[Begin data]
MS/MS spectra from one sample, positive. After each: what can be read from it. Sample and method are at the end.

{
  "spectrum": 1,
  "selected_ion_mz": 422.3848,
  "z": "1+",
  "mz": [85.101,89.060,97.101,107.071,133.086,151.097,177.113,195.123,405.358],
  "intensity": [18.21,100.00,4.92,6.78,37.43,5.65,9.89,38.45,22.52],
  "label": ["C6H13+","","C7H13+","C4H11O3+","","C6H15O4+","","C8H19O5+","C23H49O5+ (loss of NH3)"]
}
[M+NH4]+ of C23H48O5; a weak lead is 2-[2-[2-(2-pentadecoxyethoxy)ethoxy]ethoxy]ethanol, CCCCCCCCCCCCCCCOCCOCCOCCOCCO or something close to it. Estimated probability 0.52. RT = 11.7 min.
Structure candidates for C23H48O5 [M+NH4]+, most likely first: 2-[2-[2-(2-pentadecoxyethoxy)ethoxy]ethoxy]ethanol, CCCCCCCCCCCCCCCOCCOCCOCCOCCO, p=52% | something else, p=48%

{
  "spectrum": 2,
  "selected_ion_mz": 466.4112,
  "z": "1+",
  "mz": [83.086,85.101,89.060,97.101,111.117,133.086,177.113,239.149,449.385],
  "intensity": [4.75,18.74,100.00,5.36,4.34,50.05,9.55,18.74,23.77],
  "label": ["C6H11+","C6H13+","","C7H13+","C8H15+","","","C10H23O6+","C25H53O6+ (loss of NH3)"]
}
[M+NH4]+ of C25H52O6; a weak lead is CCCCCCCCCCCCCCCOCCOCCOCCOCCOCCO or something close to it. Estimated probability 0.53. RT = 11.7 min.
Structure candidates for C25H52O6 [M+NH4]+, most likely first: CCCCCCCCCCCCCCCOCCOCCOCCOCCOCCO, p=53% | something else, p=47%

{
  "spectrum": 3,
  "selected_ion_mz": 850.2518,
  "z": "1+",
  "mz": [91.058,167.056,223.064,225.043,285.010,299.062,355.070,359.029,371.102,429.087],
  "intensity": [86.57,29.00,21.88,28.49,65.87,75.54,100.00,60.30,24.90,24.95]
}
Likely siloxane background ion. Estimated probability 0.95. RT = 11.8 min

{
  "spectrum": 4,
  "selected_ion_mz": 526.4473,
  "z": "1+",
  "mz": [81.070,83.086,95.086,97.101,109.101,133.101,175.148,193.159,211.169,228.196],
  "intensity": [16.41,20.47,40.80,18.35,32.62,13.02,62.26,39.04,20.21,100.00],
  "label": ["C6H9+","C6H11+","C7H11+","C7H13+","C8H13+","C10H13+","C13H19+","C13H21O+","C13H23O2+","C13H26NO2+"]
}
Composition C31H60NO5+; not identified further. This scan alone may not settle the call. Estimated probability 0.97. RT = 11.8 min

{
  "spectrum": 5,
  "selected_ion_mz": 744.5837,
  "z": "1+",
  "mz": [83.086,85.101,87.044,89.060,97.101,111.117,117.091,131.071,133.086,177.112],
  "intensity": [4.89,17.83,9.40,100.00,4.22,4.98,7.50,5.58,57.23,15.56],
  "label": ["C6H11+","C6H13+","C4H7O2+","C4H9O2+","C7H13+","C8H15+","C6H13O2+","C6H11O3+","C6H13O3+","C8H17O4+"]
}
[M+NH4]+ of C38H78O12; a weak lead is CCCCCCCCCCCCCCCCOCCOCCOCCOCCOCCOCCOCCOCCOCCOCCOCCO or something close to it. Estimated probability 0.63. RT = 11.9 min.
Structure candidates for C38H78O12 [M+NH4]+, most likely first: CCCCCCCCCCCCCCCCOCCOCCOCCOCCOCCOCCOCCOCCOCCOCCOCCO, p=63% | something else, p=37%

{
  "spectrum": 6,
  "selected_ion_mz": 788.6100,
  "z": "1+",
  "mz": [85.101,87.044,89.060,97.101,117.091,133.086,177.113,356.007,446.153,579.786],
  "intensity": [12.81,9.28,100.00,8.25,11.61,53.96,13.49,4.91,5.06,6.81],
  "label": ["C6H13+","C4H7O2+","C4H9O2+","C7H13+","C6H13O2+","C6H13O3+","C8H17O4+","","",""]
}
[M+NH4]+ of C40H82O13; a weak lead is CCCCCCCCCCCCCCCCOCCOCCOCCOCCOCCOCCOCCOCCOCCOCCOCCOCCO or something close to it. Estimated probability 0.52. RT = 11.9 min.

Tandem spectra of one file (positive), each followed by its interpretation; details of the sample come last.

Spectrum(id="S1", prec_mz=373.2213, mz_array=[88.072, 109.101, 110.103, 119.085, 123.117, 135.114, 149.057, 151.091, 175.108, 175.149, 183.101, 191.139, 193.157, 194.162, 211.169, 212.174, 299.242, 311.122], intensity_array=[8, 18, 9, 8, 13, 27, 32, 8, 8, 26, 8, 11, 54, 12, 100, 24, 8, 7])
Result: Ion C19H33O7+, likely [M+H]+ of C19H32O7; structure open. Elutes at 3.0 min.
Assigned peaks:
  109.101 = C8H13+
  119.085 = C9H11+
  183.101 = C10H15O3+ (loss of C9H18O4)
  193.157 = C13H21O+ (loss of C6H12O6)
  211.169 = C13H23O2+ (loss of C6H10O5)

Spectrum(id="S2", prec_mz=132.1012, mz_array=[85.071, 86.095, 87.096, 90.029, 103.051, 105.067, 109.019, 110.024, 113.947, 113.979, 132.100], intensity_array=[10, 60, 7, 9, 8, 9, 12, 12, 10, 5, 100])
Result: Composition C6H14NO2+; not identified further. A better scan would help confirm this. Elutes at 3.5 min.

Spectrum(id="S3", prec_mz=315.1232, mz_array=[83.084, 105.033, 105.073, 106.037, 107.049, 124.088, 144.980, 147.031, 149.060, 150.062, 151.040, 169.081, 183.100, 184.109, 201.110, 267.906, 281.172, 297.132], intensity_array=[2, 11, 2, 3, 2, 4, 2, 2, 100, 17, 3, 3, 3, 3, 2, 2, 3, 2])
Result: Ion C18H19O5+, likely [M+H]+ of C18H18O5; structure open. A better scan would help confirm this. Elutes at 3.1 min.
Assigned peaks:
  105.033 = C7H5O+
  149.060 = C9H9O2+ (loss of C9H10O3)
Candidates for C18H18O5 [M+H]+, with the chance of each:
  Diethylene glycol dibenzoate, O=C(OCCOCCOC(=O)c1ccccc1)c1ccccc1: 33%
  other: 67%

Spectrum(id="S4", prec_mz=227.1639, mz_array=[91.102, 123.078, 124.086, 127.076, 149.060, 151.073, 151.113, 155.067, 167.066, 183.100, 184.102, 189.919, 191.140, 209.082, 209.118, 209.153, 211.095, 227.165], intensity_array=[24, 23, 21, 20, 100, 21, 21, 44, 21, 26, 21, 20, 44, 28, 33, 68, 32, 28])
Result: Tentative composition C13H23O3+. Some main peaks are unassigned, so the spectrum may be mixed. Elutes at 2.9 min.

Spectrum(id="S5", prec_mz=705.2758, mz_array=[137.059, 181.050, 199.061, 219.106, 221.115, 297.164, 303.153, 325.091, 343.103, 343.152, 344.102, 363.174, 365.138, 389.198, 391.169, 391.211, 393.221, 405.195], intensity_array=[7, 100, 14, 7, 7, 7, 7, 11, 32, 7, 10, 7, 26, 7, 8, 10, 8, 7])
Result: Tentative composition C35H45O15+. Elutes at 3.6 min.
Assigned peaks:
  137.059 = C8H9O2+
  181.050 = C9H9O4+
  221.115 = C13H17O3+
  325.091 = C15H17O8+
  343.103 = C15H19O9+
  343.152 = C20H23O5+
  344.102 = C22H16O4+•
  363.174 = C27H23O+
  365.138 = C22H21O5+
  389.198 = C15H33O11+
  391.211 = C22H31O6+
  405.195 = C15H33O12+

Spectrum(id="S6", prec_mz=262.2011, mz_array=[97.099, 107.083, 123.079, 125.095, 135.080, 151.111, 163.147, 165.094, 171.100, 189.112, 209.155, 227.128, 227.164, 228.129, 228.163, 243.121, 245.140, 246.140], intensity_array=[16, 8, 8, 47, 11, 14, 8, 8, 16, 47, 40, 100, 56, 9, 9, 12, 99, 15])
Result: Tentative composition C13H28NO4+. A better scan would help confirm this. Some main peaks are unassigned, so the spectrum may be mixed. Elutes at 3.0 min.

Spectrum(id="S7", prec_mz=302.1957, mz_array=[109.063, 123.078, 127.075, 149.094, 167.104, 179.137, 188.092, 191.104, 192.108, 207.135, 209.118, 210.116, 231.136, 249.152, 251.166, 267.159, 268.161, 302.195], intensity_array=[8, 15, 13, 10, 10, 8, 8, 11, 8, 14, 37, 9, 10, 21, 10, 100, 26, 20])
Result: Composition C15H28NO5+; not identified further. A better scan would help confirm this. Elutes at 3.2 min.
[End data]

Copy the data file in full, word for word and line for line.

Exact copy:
MS/MS spectra from one sample, positive. After each: what can be read from it. Sample and method are at the end.

{
  "spectrum": 1,
  "selected_ion_mz": 422.3848,
  "z": "1+",
  "mz": [85.101,89.060,97.101,107.071,133.086,151.097,177.113,195.123,405.358],
  "intensity": [18.21,100.00,4.92,6.78,37.43,5.65,9.89,38.45,22.52],
  "label": ["C6H13+","","C7H13+","C4H11O3+","","C6H15O4+","","C8H19O5+","C23H49O5+ (loss of NH3)"]
}
[M+NH4]+ of C23H48O5; a weak lead is 2-[2-[2-(2-pentadecoxyethoxy)ethoxy]ethoxy]ethanol, CCCCCCCCCCCCCCCOCCOCCOCCOCCO or something close to it. Estimated probability 0.52. RT = 11.7 min.
Structure candidates for C23H48O5 [M+NH4]+, most likely first: 2-[2-[2-(2-pentadecoxyethoxy)ethoxy]ethoxy]ethanol, CCCCCCCCCCCCCCCOCCOCCOCCOCCO, p=52% | something else, p=48%

{
  "spectrum": 2,
  "selected_ion_mz": 466.4112,
  "z": "1+",
  "mz": [83.086,85.101,89.060,97.101,111.117,133.086,177.113,239.149,449.385],
  "intensity": [4.75,18.74,100.00,5.36,4.34,50.05,9.55,18.74,23.77],
  "label": ["C6H11+","C6H13+","","C7H13+","C8H15+","","","C10H23O6+","C25H53O6+ (loss of NH3)"]
}
[M+NH4]+ of C25H52O6; a weak lead is CCCCCCCCCCCCCCCOCCOCCOCCOCCOCCO or something close to it. Estimated probability 0.53. RT = 11.7 min.
Structure candidates for C25H52O6 [M+NH4]+, most likely first: CCCCCCCCCCCCCCCOCCOCCOCCOCCOCCO, p=53% | something else, p=47%

{
  "spectrum": 3,
  "selected_ion_mz": 850.2518,
  "z": "1+",
  "mz": [91.058,167.056,223.064,225.043,285.010,299.062,355.070,359.029,371.102,429.087],
  "intensity": [86.57,29.00,21.88,28.49,65.87,75.54,100.00,60.30,24.90,24.95]
}
Likely siloxane background ion. Estimated probability 0.95. RT = 11.8 min

{
  "spectrum": 4,
  "selected_ion_mz": 526.4473,
  "z": "1+",
  "mz": [81.070,83.086,95.086,97.101,109.101,133.101,175.148,193.159,211.169,228.196],
  "intensity": [16.41,20.47,40.80,18.35,32.62,13.02,62.26,39.04,20.21,100.00],
  "label": ["C6H9+","C6H11+","C7H11+","C7H13+","C8H13+","C10H13+","C13H19+","C13H21O+","C13H23O2+","C13H26NO2+"]
}
Composition C31H60NO5+; not identified further. This scan alone may not settle the call. Estimated probability 0.97. RT = 11.8 min

{
  "spectrum": 5,
  "selected_ion_mz": 744.5837,
  "z": "1+",
  "mz": [83.086,85.101,87.044,89.060,97.101,111.117,117.091,131.071,133.086,177.112],
  "intensity": [4.89,17.83,9.40,100.00,4.22,4.98,7.50,5.58,57.23,15.56],
  "label": ["C6H11+","C6H13+","C4H7O2+","C4H9O2+","C7H13+","C8H15+","C6H13O2+","C6H11O3+","C6H13O3+","C8H17O4+"]
}
[M+NH4]+ of C38H78O12; a weak lead is CCCCCCCCCCCCCCCCOCCOCCOCCOCCOCCOCCOCCOCCOCCOCCOCCO or something close to it. Estimated probability 0.63. RT = 11.9 min.
Structure candidates for C38H78O12 [M+NH4]+, most likely first: CCCCCCCCCCCCCCCCOCCOCCOCCOCCOCCOCCOCCOCCOCCOCCOCCO, p=63% | something else, p=37%

{
  "spectrum": 6,
  "selected_ion_mz": 788.6100,
  "z": "1+",
  "mz": [85.101,87.044,89.060,97.101,117.091,133.086,177.113,356.007,446.153,579.786],
  "intensity": [12.81,9.28,100.00,8.25,11.61,53.96,13.49,4.91,5.06,6.81],
  "label": ["C6H13+","C4H7O2+","C4H9O2+","C7H13+","C6H13O2+","C6H13O3+","C8H17O4+","","",""]
}
[M+NH4]+ of C40H82O13; a weak lead is CCCCCCCCCCCCCCCCOCCOCCOCCOCCOCCOCCOCCOCCOCCOCCOCCOCCO or something close to it. Estimated probability 0.52. RT = 11.9 min.

Tandem spectra of one file (positive), each followed by its interpretation; details of the sample come last.

Spectrum(id="S1", prec_mz=373.2213, mz_array=[88.072, 109.101, 110.103, 119.085, 123.117, 135.114, 149.057, 151.091, 175.108, 175.149, 183.101, 191.139, 193.157, 194.162, 211.169, 212.174, 299.242, 311.122], intensity_array=[8, 18, 9, 8, 13, 27, 32, 8, 8, 26, 8, 11, 54, 12, 100, 24, 8, 7])
Result: Ion C19H33O7+, likely [M+H]+ of C19H32O7; structure open. Elutes at 3.0 min.
Assigned peaks:
  109.101 = C8H13+
  119.085 = C9H11+
  183.101 = C10H15O3+ (loss of C9H18O4)
  193.157 = C13H21O+ (loss of C6H12O6)
  211.169 = C13H23O2+ (loss of C6H10O5)

Spectrum(id="S2", prec_mz=132.1012, mz_array=[85.071, 86.095, 87.096, 90.029, 103.051, 105.067, 109.019, 110.024, 113.947, 113.979, 132.100], intensity_array=[10, 60, 7, 9, 8, 9, 12, 12, 10, 5, 100])
Result: Composition C6H14NO2+; not identified further. A better scan would help confirm this. Elutes at 3.5 min.

Spectrum(id="S3", prec_mz=315.1232, mz_array=[83.084, 105.033, 105.073, 106.037, 107.049, 124.088, 144.980, 147.031, 149.060, 150.062, 151.040, 169.081, 183.100, 184.109, 201.110, 267.906, 281.172, 297.132], intensity_array=[2, 11, 2, 3, 2, 4, 2, 2, 100, 17, 3, 3, 3, 3, 2, 2, 3, 2])
Result: Ion C18H19O5+, likely [M+H]+ of C18H18O5; structure open. A better scan would help confirm this. Elutes at 3.1 min.
Assigned peaks:
  105.033 = C7H5O+
  149.060 = C9H9O2+ (loss of C9H10O3)
Candidates for C18H18O5 [M+H]+, with the chance of each:
  Diethylene glycol dibenzoate, O=C(OCCOCCOC(=O)c1ccccc1)c1ccccc1: 33%
  other: 67%

Spectrum(id="S4", prec_mz=227.1639, mz_array=[91.102, 123.078, 124.086, 127.076, 149.060, 151.073, 151.113, 155.067, 167.066, 183.100, 184.102, 189.919, 191.140, 209.082, 209.118, 209.153, 211.095, 227.165], intensity_array=[24, 23, 21, 20, 100, 21, 21, 44, 21, 26, 21, 20, 44, 28, 33, 68, 32, 28])
Result: Tentative composition C13H23O3+. Some main peaks are unassigned, so the spectrum may be mixed. Elutes at 2.9 min.

Spectrum(id="S5", prec_mz=705.2758, mz_array=[137.059, 181.050, 199.061, 219.106, 221.115, 297.164, 303.153, 325.091, 343.103, 343.152, 344.102, 363.174, 365.138, 389.198, 391.169, 391.211, 393.221, 405.195], intensity_array=[7, 100, 14, 7, 7, 7, 7, 11, 32, 7, 10, 7, 26, 7, 8, 10, 8, 7])
Result: Tentative composition C35H45O15+. Elutes at 3.6 min.
Assigned peaks:
  137.059 = C8H9O2+
  181.050 = C9H9O4+
  221.115 = C13H17O3+
  325.091 = C15H17O8+
  343.103 = C15H19O9+
  343.152 = C20H23O5+
  344.102 = C22H16O4+•
  363.174 = C27H23O+
  365.138 = C22H21O5+
  389.198 = C15H33O11+
  391.211 = C22H31O6+
  405.195 = C15H33O12+

Spectrum(id="S6", prec_mz=262.2011, mz_array=[97.099, 107.083, 123.079, 125.095, 135.080, 151.111, 163.147, 165.094, 171.100, 189.112, 209.155, 227.128, 227.164, 228.129, 228.163, 243.121, 245.140, 246.140], intensity_array=[16, 8, 8, 47, 11, 14, 8, 8, 16, 47, 40, 100, 56, 9, 9, 12, 99, 15])
Result: Tentative composition C13H28NO4+. A better scan would help confirm this. Some main peaks are unassigned, so the spectrum may be mixed. Elutes at 3.0 min.

Spectrum(id="S7", prec_mz=302.1957, mz_array=[109.063, 123.078, 127.075, 149.094, 167.104, 179.137, 188.092, 191.104, 192.108, 207.135, 209.118, 210.116, 231.136, 249.152, 251.166, 267.159, 268.161, 302.195], intensity_array=[8, 15, 13, 10, 10, 8, 8, 11, 8, 14, 37, 9, 10, 21, 10, 100, 26, 20])
Result: Composition C15H28NO5+; not identified further. A better scan would help confirm this. Elutes at 3.2 min.